Heat is the most common physical agent used for the decontamination of pathogens. “Dry” heat, which is totally non-corrosive, is used to process many items of laboratory ware which can withstand temperatures of 160°C or higher for 2-4 hours. Burning or incineration (see below) is also a form of dry heat. “Moist” heat is most effective when used in the form of autoclaving. Boiling does not necessarily kill all microorganisms and/or pathogens, but it may be used as the minimum processing for disinfection where other methods (chemical disinfection or decontamination, autoclaving) are not applicable or available.
Sterilized items must be handled and stored such that they remain uncontaminated until used.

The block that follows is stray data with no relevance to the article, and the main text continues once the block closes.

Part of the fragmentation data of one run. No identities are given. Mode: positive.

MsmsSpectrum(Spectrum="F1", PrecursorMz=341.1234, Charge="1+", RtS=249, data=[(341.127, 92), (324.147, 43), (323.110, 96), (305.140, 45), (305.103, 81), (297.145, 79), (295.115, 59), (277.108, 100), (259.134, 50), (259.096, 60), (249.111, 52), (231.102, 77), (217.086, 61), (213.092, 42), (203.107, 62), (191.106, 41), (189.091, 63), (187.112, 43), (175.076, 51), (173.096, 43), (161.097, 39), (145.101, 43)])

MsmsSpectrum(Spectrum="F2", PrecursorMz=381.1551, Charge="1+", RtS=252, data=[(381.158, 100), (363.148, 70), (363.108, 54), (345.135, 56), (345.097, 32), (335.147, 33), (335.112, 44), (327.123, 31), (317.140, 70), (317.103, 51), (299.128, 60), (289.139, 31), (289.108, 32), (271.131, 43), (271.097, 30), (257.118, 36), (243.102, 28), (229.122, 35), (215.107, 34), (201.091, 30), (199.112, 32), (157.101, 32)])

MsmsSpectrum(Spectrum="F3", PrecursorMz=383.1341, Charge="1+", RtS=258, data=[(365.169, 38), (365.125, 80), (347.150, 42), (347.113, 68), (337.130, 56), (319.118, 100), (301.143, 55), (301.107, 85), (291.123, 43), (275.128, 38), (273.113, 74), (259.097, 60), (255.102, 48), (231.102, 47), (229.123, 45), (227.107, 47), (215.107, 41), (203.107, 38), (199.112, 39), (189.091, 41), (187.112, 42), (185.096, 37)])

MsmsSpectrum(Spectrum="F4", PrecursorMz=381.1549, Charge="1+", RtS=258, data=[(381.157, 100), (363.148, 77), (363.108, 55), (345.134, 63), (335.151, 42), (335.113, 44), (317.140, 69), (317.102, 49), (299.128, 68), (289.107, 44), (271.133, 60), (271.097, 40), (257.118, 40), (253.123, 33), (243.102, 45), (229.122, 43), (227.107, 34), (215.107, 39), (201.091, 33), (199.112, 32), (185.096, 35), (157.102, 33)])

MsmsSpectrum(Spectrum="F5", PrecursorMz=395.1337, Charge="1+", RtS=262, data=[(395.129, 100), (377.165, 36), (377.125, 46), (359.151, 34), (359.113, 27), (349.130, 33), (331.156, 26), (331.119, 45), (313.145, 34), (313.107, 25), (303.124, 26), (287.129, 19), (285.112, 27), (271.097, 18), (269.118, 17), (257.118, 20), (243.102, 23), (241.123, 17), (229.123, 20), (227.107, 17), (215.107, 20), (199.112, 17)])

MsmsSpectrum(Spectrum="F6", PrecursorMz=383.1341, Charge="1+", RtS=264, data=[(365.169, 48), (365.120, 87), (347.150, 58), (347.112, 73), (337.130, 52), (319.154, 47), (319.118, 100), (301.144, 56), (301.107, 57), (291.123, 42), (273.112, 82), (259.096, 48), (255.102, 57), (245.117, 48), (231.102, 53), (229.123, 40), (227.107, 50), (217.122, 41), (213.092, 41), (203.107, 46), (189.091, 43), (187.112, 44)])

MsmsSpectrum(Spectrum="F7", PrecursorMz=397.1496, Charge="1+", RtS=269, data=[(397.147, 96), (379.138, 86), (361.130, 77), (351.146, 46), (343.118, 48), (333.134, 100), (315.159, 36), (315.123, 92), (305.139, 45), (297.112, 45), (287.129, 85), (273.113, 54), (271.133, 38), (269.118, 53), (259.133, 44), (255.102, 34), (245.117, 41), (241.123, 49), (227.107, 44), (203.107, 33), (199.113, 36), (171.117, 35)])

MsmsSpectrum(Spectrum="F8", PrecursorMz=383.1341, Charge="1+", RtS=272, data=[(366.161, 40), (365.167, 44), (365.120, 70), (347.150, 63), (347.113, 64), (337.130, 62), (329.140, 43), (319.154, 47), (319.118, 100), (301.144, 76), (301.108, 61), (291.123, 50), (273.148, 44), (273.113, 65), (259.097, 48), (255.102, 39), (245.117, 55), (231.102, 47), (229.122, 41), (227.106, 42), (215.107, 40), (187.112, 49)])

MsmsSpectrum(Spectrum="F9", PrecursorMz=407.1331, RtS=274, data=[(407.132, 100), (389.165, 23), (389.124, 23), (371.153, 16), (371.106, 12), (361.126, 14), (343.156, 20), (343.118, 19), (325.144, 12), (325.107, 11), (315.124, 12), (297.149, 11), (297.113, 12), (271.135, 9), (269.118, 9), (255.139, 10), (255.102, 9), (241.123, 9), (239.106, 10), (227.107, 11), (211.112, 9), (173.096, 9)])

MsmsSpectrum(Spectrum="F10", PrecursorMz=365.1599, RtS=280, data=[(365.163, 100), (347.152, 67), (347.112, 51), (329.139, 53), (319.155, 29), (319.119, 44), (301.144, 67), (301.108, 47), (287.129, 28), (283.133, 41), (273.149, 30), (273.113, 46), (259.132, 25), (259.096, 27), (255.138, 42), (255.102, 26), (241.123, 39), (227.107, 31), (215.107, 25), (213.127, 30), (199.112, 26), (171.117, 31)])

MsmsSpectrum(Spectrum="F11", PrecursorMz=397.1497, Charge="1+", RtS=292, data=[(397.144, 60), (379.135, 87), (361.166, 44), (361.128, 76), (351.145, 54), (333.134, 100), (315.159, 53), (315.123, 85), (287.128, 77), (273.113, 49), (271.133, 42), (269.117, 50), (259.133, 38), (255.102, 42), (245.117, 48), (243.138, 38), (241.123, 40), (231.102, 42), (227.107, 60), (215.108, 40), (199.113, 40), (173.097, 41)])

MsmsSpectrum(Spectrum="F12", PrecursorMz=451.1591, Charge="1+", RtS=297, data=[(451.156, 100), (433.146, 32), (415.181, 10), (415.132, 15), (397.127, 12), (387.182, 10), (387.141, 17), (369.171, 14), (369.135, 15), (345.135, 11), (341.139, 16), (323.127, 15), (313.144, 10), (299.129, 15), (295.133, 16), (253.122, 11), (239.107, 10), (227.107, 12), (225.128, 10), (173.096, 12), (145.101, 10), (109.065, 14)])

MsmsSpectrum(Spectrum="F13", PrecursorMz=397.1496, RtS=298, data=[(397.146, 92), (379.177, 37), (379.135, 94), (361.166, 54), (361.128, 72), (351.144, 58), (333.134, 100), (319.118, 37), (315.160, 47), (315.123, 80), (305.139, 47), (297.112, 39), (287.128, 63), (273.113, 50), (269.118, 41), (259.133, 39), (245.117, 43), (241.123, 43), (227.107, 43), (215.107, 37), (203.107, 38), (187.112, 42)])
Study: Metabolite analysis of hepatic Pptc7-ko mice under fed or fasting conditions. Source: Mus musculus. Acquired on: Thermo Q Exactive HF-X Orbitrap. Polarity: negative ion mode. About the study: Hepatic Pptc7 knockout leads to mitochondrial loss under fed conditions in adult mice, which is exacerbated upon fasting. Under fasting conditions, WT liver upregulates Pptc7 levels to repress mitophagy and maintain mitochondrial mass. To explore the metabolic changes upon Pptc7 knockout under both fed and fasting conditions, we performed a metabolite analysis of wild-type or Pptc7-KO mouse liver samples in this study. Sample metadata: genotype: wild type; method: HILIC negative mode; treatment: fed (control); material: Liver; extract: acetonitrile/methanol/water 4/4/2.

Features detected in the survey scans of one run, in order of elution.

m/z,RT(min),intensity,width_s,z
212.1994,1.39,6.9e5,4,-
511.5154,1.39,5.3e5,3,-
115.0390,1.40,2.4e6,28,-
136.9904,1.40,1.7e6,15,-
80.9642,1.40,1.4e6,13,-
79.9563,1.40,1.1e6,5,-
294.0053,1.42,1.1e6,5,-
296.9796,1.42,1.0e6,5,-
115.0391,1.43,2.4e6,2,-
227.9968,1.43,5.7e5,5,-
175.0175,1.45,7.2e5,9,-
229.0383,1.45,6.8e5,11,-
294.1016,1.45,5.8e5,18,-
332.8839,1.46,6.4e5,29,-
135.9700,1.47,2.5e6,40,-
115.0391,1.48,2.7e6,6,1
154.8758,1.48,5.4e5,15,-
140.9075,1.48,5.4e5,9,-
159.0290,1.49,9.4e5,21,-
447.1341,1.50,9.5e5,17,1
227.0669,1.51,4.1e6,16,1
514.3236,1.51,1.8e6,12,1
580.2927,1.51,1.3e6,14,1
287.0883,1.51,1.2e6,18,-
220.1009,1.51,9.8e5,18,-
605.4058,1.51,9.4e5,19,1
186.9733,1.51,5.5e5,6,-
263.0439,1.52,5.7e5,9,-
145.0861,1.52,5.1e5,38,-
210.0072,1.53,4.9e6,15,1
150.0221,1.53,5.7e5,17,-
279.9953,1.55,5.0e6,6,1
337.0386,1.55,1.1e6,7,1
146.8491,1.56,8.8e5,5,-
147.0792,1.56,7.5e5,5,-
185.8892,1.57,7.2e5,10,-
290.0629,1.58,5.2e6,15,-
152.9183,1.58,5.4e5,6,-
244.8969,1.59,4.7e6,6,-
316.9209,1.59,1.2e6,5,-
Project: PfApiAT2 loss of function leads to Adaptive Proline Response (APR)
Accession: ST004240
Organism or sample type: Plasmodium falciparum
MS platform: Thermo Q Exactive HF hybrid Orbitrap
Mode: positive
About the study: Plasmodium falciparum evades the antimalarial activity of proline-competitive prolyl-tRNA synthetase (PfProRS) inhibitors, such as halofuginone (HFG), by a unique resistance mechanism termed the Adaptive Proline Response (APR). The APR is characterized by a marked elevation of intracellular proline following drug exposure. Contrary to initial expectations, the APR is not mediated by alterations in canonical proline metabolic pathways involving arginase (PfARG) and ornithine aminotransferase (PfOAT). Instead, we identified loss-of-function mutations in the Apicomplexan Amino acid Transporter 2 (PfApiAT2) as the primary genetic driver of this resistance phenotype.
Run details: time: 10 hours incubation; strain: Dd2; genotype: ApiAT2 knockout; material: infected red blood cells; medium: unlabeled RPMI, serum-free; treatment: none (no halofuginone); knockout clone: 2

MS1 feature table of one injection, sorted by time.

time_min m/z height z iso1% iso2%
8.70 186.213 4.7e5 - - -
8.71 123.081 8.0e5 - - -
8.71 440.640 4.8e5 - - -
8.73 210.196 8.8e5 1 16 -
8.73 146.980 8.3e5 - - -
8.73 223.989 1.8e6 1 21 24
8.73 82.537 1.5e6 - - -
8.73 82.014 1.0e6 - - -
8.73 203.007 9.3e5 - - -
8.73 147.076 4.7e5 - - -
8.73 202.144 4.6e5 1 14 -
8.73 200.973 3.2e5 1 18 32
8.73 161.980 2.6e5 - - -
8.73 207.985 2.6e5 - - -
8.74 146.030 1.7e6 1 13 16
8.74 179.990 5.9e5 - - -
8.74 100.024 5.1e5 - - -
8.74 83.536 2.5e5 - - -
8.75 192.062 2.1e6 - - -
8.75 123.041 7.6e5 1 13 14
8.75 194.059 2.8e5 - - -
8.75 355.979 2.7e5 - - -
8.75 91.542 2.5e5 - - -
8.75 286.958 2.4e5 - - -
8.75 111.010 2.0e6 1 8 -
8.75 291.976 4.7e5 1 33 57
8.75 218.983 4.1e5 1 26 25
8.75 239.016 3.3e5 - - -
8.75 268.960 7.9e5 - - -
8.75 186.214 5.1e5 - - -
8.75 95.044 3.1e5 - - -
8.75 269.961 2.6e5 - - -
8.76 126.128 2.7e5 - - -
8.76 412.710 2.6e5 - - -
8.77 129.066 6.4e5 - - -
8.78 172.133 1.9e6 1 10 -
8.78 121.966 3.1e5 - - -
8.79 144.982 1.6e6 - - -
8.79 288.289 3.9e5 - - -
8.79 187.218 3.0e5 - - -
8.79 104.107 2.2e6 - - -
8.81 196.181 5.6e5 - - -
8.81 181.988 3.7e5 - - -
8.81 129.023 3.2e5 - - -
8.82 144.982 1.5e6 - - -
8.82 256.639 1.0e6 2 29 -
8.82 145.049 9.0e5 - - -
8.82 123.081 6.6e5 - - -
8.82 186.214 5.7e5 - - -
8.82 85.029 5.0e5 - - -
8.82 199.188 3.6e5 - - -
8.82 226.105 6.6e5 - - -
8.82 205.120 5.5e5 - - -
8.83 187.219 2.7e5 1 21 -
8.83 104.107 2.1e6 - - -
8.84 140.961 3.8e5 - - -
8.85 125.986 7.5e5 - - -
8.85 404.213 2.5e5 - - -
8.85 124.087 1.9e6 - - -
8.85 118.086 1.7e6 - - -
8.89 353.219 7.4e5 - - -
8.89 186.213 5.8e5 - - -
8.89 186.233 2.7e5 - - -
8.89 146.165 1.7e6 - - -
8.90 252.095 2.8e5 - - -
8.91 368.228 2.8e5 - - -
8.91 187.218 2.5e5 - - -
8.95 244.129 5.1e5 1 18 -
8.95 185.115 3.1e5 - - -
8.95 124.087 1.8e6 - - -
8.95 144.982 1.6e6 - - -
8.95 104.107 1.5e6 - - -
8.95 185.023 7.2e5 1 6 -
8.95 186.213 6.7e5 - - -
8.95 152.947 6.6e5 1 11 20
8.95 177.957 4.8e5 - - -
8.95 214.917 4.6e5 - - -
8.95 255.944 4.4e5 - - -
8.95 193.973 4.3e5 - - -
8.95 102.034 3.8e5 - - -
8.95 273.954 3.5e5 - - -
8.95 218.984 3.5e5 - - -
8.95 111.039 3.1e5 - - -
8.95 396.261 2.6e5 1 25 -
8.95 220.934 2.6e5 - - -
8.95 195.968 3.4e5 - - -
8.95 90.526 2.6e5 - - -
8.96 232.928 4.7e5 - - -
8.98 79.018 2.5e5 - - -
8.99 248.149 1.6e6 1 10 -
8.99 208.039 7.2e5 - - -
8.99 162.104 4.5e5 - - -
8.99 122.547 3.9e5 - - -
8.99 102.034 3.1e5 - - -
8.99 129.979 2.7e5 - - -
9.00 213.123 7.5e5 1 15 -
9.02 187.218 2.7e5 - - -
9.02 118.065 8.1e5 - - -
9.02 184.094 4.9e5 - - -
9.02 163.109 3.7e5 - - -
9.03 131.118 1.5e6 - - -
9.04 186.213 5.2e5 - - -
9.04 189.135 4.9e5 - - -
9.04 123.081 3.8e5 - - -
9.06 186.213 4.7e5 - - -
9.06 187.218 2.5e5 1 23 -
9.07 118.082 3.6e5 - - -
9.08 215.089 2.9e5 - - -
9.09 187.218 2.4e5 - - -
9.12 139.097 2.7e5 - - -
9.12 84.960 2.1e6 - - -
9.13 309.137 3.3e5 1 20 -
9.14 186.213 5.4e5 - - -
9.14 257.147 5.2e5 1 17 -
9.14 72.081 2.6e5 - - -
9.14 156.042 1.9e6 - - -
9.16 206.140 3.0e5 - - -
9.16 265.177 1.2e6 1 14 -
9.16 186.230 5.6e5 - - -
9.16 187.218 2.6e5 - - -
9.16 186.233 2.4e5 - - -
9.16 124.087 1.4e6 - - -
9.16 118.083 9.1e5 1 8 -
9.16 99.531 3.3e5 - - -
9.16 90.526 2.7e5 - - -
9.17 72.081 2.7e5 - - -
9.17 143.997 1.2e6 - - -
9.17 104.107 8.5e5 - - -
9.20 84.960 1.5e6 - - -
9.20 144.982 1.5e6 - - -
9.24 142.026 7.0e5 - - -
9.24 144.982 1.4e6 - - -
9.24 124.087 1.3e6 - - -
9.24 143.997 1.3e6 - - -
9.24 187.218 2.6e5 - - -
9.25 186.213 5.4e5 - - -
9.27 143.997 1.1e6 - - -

The necessary treatment to achieve sterility will vary in relation to the volume of material treated, its contamination level, moisture content and other factors. The material presented below is to be used as general criteria for biohazardous/infectious agents coming from BSL2 laboratories. These materials are all processed in the medical waste incinerator, but must be handled several times during transport. Proper containment and treatment at the source reduces the potential for an accidental exposure.